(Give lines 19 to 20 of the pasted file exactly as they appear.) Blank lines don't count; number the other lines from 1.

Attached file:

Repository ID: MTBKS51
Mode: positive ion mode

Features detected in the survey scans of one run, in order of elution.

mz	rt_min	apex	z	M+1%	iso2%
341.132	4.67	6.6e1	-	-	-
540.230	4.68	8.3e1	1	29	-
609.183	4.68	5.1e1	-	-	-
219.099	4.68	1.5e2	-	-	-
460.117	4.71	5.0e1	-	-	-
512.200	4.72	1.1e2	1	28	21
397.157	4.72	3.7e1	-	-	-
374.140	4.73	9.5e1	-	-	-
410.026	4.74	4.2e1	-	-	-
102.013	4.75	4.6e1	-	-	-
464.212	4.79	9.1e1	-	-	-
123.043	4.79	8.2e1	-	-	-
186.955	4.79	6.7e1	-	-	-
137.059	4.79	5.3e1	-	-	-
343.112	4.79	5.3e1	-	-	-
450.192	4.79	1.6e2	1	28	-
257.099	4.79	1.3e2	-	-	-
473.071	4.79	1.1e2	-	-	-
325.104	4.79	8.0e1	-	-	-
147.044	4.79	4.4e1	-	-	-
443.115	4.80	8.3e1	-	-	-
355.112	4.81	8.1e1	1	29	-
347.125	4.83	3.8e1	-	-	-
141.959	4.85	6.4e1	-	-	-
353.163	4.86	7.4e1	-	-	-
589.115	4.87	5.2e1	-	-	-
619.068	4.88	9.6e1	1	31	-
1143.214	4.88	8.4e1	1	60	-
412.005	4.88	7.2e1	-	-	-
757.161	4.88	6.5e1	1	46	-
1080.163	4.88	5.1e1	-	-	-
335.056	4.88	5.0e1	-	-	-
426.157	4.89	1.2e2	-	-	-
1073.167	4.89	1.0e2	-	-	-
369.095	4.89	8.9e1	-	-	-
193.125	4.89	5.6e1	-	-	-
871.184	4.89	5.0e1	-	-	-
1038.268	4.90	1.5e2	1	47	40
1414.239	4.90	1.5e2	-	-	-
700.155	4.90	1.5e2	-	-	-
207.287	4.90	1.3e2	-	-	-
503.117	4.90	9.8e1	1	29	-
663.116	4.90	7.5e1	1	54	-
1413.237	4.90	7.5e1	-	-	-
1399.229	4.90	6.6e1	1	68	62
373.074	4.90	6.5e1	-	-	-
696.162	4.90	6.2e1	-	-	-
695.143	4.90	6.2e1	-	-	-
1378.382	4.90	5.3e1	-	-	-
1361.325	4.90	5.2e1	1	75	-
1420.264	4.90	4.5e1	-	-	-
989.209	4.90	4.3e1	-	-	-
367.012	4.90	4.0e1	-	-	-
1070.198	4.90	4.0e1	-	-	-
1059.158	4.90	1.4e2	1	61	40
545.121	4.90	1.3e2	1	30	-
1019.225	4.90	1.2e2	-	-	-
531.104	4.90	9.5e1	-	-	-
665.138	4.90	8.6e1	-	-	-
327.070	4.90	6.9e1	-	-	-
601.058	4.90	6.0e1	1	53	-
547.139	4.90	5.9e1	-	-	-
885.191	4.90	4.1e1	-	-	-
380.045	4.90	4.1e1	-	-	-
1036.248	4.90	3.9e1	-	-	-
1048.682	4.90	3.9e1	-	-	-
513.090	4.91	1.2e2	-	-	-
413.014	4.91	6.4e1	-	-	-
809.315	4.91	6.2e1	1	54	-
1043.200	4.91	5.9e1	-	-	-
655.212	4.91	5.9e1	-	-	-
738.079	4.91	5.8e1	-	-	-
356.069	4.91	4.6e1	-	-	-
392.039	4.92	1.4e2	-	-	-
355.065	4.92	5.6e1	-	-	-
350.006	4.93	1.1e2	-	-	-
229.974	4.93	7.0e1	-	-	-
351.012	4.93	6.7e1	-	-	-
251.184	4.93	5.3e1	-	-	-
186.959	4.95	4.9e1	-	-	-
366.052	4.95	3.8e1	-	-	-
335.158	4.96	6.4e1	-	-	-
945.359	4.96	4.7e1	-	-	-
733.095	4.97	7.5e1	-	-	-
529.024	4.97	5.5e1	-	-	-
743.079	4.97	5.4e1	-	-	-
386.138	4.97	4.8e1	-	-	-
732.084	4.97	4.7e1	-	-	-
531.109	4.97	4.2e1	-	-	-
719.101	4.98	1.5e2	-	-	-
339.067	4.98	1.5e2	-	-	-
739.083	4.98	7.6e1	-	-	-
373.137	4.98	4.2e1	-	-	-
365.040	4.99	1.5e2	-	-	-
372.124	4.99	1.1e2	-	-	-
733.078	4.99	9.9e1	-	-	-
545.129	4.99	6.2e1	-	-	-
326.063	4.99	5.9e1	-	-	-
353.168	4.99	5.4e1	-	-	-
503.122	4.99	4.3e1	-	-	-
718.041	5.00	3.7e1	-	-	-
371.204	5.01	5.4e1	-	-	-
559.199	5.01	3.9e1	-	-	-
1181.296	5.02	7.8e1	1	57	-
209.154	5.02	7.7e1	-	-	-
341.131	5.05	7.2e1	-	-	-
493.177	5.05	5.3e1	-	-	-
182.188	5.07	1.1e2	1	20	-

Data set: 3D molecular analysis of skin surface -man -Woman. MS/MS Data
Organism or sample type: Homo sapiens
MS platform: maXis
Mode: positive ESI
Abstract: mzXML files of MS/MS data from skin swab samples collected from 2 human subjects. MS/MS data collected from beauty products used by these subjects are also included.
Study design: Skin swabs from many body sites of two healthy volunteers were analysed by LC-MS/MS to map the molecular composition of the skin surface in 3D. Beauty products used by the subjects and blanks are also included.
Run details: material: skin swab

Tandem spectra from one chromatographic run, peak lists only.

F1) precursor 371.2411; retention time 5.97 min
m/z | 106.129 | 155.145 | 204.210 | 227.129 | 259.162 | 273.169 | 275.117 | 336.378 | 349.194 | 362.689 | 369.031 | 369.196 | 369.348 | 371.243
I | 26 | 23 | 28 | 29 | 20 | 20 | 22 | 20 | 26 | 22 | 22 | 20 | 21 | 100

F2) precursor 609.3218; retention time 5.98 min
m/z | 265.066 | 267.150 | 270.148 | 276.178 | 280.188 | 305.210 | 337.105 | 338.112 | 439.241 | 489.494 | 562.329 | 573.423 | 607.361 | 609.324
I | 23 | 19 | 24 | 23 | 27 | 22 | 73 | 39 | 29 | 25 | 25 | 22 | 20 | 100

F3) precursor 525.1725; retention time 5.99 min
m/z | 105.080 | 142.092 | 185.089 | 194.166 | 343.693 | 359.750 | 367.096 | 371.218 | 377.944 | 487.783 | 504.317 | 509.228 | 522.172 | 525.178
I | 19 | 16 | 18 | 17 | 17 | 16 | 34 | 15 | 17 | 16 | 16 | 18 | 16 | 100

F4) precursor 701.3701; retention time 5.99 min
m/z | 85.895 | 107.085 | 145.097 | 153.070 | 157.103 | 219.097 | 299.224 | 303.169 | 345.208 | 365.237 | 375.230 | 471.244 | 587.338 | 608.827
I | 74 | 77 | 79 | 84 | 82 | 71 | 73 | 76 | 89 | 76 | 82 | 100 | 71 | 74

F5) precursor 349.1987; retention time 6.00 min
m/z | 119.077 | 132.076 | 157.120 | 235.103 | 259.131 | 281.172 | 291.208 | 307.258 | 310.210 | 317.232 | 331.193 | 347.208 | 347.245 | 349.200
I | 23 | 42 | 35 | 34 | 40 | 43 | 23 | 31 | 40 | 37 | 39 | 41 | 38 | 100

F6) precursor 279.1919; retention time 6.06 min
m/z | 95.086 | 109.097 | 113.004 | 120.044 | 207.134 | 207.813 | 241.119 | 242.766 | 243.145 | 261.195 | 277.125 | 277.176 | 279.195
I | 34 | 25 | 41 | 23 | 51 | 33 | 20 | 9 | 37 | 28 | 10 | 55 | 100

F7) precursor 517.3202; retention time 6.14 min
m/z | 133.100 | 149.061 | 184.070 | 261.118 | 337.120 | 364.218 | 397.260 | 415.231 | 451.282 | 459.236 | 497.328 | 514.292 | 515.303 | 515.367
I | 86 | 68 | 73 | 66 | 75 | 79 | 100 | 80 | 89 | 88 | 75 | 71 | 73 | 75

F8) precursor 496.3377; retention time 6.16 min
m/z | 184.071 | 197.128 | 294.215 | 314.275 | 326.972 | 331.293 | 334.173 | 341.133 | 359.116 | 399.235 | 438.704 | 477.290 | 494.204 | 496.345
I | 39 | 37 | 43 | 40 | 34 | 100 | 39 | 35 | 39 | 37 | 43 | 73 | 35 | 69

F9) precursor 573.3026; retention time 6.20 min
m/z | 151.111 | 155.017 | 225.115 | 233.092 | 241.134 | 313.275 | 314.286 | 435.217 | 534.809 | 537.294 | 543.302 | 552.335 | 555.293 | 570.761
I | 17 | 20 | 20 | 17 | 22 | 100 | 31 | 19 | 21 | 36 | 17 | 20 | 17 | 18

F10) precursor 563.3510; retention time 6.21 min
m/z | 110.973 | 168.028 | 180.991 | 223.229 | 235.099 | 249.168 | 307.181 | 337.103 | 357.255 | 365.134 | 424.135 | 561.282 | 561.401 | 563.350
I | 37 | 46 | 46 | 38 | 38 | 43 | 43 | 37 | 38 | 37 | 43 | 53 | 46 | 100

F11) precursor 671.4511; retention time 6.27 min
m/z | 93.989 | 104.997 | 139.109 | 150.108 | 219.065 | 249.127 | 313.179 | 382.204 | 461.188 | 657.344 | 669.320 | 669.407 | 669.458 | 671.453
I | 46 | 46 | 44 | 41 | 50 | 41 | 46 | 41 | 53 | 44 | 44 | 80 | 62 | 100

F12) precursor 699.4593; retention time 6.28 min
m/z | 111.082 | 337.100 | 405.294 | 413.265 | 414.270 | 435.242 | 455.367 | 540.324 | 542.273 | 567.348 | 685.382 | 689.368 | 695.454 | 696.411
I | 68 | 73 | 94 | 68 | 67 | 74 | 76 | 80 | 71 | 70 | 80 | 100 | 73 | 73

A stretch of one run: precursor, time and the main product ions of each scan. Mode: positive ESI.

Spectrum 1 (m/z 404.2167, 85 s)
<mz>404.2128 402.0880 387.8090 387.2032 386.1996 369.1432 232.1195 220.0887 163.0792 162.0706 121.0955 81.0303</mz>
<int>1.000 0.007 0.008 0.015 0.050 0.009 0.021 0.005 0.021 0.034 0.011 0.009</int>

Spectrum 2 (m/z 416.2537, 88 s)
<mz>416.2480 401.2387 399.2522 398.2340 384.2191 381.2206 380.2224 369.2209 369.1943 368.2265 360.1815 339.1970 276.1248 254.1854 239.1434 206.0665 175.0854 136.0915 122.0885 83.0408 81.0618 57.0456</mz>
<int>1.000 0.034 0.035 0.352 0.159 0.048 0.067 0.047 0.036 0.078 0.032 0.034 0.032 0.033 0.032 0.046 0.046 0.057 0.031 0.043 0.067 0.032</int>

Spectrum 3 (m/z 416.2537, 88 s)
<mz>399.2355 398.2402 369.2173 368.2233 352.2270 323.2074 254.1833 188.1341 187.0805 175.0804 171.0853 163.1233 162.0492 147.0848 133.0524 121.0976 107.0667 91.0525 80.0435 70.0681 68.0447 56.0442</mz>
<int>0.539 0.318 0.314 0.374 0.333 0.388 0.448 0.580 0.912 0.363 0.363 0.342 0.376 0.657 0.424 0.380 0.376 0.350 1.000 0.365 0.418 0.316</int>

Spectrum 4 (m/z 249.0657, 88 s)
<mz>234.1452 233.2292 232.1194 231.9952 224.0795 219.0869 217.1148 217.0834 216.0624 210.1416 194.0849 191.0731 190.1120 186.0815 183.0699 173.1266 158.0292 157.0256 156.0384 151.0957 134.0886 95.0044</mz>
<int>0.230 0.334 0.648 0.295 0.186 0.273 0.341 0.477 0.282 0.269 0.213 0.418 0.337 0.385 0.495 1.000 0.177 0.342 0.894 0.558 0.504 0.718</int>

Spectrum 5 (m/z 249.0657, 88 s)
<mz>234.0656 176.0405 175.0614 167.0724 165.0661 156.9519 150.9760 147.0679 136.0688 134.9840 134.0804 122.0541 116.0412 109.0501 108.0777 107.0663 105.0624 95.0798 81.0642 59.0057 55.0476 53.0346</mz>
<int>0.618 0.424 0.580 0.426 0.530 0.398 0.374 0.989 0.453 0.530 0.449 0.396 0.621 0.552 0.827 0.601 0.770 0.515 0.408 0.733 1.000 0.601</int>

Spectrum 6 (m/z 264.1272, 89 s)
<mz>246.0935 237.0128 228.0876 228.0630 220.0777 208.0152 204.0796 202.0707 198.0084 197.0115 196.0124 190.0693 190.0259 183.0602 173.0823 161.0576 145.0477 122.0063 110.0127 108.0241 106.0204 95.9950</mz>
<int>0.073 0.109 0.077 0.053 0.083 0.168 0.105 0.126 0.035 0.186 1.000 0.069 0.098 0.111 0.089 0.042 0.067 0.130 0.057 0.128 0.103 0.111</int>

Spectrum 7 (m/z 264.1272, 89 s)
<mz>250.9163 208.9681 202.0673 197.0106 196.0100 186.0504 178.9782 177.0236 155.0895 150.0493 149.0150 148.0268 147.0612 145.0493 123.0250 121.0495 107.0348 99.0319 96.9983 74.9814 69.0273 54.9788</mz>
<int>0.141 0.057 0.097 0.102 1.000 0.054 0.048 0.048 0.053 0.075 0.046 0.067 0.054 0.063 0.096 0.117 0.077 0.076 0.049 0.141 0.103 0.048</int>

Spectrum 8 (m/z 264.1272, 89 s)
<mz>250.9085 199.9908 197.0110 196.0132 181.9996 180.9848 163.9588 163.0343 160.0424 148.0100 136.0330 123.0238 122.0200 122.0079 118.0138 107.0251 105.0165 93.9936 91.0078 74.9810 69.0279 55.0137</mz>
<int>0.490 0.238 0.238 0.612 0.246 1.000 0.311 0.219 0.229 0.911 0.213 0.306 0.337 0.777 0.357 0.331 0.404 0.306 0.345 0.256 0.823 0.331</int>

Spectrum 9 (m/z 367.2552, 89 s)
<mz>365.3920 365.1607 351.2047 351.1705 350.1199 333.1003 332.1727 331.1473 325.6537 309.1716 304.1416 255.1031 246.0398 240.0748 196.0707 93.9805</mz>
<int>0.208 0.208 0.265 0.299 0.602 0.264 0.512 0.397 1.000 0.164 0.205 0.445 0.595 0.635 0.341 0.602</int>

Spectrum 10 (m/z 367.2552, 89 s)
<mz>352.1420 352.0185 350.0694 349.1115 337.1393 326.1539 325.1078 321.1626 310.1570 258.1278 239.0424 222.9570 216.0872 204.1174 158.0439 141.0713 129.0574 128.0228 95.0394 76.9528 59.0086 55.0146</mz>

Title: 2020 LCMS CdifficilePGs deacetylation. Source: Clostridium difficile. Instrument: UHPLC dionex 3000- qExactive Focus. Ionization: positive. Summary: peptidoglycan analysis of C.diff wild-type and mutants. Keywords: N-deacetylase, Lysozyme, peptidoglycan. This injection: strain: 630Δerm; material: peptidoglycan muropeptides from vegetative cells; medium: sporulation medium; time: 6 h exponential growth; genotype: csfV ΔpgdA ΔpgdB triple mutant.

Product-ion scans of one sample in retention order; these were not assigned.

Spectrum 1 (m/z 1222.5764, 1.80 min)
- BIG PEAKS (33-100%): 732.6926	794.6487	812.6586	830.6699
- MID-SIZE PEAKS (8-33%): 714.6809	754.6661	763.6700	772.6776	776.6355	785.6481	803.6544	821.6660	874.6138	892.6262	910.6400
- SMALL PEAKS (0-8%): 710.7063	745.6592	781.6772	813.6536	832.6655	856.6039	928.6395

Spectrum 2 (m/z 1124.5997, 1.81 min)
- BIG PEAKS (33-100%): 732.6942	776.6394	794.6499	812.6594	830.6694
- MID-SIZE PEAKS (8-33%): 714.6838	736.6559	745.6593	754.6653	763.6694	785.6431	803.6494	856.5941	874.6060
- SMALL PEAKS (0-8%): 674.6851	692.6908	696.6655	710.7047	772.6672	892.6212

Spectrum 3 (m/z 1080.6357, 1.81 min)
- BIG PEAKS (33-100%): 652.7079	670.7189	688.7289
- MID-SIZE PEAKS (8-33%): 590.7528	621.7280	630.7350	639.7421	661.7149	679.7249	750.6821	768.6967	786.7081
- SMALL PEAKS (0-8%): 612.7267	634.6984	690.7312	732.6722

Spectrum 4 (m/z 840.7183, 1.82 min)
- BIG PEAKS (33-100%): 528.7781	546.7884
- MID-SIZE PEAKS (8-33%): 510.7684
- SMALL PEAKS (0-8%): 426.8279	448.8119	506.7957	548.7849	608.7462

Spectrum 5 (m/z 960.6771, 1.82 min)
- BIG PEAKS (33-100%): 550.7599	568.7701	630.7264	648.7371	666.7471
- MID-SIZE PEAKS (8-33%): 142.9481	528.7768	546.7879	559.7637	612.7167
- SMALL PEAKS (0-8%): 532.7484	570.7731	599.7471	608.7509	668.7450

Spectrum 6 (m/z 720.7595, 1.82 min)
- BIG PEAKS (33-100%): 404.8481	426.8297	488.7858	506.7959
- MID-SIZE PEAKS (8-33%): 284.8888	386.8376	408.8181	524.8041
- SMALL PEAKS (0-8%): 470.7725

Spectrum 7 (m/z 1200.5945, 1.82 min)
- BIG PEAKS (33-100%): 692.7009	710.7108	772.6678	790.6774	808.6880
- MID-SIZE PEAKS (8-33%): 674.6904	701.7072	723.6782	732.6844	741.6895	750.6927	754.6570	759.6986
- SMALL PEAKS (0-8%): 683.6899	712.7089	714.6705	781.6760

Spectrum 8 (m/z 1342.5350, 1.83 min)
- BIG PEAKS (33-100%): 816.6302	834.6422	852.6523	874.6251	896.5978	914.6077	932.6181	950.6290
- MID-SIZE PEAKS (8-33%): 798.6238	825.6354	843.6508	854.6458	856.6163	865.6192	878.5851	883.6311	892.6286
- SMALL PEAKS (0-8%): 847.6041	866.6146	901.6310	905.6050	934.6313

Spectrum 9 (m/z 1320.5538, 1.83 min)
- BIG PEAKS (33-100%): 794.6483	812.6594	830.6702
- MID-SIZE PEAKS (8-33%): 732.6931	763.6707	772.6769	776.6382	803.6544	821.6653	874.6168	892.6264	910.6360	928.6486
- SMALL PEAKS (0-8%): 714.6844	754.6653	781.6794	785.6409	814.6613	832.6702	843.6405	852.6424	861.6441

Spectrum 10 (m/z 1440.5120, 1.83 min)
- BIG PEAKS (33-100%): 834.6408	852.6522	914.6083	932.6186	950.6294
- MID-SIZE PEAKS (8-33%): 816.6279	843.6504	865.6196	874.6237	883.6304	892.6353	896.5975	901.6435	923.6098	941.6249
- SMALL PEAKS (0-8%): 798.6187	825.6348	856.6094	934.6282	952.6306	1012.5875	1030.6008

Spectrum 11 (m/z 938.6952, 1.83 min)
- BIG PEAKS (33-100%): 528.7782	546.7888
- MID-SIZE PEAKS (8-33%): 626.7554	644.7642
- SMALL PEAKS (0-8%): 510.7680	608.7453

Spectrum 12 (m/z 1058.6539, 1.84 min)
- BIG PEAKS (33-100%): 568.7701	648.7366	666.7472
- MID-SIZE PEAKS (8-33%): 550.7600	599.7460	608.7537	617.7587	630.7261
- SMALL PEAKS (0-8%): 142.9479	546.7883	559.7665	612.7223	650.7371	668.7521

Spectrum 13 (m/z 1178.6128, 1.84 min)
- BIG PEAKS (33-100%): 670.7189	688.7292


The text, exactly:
343.112	4.79	5.3e1	-	-	-
450.192	4.79	1.6e2	1	28	-